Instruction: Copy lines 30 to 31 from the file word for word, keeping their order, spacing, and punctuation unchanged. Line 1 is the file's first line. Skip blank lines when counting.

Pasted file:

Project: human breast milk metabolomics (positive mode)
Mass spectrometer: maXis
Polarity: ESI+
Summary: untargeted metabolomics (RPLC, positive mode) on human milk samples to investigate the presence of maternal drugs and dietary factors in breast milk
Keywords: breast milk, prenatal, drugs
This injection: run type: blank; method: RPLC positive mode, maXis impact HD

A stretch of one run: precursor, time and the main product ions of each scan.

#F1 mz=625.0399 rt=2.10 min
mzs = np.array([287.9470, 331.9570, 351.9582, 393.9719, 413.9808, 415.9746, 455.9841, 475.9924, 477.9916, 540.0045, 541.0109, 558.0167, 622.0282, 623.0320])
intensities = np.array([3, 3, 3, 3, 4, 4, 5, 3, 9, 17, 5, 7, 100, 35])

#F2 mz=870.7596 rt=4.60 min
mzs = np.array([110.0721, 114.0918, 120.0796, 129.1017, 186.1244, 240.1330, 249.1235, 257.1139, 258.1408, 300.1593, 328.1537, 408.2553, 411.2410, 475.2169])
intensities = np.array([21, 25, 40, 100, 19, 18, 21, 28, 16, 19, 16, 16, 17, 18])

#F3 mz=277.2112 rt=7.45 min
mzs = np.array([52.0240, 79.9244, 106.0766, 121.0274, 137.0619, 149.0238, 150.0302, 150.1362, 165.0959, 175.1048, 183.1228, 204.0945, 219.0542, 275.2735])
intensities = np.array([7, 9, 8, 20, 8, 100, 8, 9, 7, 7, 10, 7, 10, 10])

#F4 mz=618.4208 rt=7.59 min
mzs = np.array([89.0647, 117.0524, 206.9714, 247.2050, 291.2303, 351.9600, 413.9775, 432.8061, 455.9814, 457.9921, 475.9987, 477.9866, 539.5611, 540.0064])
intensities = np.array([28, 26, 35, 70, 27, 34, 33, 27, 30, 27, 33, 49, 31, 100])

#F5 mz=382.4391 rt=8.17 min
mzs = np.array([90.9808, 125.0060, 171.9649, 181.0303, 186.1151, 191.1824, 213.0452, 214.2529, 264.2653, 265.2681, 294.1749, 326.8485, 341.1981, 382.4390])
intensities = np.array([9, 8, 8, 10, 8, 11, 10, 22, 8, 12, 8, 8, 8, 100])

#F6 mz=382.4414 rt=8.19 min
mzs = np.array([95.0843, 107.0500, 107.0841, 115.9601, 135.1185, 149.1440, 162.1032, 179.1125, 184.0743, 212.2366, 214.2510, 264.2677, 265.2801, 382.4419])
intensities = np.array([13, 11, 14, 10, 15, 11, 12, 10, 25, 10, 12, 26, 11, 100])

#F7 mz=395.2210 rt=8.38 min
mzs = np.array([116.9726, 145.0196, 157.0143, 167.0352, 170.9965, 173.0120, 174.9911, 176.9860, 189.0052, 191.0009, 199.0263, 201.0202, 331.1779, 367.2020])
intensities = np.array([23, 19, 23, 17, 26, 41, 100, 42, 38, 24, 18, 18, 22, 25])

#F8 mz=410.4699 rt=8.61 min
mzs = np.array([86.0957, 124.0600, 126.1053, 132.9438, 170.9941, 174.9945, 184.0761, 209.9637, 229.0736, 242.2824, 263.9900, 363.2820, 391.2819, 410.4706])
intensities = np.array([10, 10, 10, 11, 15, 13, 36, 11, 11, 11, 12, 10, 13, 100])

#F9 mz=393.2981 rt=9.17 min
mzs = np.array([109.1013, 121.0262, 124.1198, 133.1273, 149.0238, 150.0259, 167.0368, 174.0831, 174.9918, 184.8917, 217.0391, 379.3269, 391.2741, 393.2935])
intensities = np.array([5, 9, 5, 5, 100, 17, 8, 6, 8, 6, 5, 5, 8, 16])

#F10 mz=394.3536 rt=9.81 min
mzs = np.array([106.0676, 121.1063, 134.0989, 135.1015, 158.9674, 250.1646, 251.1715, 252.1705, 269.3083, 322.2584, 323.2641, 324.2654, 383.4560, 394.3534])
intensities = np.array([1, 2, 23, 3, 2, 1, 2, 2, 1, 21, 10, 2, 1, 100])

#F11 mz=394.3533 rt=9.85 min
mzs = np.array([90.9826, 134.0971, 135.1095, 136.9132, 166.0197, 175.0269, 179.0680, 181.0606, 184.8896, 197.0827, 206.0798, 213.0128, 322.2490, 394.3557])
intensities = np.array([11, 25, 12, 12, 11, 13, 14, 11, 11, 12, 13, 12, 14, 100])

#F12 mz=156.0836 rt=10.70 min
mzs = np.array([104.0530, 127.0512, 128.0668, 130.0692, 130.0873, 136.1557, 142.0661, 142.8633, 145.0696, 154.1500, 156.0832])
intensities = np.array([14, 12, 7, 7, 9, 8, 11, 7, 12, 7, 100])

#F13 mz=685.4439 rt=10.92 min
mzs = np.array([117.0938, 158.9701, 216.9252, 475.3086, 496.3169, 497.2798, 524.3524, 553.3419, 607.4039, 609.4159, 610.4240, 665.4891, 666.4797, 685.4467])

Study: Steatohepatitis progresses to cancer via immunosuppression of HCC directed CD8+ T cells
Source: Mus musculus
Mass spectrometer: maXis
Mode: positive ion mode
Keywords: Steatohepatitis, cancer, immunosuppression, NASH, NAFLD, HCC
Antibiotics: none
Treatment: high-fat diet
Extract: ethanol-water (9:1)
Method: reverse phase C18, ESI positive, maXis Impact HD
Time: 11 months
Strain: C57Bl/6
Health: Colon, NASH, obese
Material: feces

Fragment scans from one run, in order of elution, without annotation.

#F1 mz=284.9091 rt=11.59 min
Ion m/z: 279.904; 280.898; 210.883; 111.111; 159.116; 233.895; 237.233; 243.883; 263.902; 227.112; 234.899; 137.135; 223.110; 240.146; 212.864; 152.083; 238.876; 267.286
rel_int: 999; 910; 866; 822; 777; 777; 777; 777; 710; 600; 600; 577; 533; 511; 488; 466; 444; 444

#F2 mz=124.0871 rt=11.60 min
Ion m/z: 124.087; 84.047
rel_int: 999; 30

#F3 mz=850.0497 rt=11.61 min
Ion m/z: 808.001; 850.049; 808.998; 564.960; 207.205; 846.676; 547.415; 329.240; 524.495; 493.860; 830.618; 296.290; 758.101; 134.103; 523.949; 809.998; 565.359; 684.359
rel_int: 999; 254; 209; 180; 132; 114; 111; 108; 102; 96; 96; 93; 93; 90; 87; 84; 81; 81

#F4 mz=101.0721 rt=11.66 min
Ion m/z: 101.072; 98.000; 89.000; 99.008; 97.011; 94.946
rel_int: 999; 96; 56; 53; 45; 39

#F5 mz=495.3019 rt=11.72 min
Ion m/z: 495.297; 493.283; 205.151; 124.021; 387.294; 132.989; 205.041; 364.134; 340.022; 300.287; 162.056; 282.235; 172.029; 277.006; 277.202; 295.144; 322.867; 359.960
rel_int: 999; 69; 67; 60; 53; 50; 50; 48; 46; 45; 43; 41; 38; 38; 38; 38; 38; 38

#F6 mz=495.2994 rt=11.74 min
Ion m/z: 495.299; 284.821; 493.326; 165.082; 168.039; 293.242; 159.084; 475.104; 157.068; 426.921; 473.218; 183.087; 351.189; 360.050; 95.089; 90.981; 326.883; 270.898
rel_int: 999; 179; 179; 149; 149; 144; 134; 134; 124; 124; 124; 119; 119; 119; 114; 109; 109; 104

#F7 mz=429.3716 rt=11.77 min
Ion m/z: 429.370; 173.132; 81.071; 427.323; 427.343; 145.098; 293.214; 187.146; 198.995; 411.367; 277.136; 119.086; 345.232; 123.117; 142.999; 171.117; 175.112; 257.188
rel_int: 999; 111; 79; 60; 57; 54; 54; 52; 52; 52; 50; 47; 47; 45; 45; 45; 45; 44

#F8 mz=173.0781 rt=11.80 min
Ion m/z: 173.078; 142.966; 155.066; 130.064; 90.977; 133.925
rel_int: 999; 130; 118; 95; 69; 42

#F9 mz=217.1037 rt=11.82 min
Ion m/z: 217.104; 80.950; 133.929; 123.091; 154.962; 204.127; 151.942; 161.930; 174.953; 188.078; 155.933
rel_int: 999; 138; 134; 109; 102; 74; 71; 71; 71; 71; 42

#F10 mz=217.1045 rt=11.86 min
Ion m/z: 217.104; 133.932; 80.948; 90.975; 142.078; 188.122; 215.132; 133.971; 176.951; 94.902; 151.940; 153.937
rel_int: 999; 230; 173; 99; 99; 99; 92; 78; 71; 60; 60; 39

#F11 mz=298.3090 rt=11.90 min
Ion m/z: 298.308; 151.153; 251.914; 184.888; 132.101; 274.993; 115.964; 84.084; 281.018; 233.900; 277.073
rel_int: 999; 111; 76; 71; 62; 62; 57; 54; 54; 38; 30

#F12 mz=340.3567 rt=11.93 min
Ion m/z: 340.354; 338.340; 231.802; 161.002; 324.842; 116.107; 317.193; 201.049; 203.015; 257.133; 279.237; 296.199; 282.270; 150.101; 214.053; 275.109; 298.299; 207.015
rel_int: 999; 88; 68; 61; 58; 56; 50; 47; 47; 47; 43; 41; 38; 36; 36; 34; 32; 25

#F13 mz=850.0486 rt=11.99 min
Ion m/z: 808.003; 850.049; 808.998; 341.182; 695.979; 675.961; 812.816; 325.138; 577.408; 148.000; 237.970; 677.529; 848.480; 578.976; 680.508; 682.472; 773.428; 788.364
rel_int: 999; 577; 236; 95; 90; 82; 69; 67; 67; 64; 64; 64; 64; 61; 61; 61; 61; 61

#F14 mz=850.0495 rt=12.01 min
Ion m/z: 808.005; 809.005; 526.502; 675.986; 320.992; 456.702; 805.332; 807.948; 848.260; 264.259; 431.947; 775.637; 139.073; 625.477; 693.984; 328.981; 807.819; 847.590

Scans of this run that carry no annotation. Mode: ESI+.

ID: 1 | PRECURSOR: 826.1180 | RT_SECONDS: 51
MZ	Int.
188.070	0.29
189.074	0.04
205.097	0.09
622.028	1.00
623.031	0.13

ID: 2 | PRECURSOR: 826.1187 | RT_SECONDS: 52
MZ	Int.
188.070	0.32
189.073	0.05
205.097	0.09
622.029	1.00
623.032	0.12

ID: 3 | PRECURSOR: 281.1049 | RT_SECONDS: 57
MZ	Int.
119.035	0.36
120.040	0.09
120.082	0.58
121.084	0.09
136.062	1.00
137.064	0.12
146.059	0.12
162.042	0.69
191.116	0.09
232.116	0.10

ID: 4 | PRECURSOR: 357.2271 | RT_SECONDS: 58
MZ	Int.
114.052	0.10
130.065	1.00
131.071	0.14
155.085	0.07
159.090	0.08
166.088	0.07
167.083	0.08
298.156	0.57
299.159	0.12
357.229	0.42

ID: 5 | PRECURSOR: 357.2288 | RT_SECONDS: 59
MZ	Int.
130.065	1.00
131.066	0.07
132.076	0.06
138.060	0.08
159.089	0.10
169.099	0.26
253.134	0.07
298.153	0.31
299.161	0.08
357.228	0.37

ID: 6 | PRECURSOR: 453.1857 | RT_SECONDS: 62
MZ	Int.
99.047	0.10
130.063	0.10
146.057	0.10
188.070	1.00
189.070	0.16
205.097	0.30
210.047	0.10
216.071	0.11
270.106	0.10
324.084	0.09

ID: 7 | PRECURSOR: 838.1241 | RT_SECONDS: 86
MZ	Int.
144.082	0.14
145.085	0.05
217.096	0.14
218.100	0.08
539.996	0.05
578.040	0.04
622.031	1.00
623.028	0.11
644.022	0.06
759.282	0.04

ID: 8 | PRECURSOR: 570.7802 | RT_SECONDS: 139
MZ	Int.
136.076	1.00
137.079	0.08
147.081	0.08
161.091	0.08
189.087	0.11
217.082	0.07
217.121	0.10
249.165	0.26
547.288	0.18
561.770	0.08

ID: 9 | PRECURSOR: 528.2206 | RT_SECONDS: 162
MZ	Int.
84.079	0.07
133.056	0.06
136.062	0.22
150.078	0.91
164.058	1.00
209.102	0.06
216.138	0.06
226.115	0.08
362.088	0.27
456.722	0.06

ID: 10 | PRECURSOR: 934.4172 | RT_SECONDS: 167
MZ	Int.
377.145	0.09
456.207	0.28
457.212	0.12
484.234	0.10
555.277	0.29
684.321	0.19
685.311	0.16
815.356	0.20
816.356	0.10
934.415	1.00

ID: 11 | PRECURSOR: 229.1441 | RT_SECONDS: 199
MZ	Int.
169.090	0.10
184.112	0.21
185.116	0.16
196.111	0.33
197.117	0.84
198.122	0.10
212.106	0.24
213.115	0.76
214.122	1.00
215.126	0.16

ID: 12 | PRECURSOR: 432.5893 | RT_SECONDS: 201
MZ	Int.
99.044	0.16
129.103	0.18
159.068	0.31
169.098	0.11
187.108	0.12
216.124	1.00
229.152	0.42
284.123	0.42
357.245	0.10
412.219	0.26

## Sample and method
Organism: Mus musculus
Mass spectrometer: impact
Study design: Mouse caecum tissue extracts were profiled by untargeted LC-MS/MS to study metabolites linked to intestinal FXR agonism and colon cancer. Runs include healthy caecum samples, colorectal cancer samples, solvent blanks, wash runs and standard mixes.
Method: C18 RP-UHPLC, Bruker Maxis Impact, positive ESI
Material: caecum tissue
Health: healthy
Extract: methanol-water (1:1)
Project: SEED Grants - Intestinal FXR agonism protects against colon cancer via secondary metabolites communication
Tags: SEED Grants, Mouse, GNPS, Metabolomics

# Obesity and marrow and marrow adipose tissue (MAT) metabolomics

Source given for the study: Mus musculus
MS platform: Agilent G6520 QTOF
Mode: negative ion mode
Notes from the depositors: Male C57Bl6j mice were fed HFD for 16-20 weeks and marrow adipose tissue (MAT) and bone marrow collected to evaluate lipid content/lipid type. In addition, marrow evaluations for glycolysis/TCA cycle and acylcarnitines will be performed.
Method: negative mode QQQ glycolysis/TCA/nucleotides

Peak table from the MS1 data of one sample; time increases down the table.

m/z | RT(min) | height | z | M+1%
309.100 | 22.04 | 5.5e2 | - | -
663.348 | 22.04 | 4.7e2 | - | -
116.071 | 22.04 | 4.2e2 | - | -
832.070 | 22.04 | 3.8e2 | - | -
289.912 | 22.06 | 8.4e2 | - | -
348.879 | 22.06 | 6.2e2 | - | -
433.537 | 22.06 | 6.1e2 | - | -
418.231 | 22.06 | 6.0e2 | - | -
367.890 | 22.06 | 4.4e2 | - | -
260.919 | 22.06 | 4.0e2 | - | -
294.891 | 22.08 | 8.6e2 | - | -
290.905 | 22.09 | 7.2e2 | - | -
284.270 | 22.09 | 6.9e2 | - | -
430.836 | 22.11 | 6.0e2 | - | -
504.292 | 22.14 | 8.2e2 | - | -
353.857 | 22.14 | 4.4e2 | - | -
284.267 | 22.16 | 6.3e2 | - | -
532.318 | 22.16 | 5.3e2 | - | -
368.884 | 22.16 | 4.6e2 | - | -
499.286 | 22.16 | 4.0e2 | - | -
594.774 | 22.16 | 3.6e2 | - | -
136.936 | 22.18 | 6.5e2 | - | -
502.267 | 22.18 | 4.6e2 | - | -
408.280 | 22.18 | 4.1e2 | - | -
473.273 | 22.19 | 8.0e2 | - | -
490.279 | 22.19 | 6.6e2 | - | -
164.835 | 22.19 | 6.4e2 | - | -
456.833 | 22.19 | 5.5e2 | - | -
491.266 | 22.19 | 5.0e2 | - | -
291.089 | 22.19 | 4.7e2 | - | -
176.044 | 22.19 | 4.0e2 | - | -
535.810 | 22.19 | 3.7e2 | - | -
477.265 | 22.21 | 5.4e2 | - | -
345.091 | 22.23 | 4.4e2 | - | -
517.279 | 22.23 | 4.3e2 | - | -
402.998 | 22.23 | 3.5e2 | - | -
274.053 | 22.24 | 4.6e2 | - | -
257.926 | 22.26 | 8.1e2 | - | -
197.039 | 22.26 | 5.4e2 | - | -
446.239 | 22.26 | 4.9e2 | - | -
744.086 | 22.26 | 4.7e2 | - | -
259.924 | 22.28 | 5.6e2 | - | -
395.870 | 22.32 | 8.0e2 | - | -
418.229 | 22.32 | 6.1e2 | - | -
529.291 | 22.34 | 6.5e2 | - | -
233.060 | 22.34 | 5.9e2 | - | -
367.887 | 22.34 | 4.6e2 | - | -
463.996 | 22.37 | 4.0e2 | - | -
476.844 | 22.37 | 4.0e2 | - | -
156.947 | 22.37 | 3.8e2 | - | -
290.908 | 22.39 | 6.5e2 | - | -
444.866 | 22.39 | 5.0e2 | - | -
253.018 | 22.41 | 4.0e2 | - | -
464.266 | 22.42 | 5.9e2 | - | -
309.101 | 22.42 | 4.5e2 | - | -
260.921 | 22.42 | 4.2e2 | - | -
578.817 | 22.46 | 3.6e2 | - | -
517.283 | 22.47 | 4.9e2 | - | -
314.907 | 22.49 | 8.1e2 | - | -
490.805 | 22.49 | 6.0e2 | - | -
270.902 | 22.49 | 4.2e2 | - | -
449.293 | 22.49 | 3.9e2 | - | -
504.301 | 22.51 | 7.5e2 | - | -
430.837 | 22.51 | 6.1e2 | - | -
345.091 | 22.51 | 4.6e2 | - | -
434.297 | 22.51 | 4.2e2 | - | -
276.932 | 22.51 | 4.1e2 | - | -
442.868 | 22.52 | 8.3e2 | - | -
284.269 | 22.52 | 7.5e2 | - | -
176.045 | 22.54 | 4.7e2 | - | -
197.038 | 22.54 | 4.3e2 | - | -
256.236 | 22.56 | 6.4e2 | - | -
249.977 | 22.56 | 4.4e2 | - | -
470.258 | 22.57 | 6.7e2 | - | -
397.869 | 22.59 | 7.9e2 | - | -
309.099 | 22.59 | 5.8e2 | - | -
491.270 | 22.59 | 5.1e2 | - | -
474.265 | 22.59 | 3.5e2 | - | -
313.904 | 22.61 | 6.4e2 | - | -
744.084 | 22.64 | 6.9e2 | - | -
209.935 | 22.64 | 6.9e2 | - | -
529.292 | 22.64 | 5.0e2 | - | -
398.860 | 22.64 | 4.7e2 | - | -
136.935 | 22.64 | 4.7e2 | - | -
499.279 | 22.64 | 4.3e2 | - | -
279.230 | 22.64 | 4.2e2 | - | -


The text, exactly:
mzs = np.array([86.0957, 124.0600, 126.1053, 132.9438, 170.9941, 174.9945, 184.0761, 209.9637, 229.0736, 242.2824, 263.9900, 363.2820, 391.2819, 410.4706])
intensities = np.array([10, 10, 10, 11, 15, 13, 36, 11, 11, 11, 12, 10, 13, 100])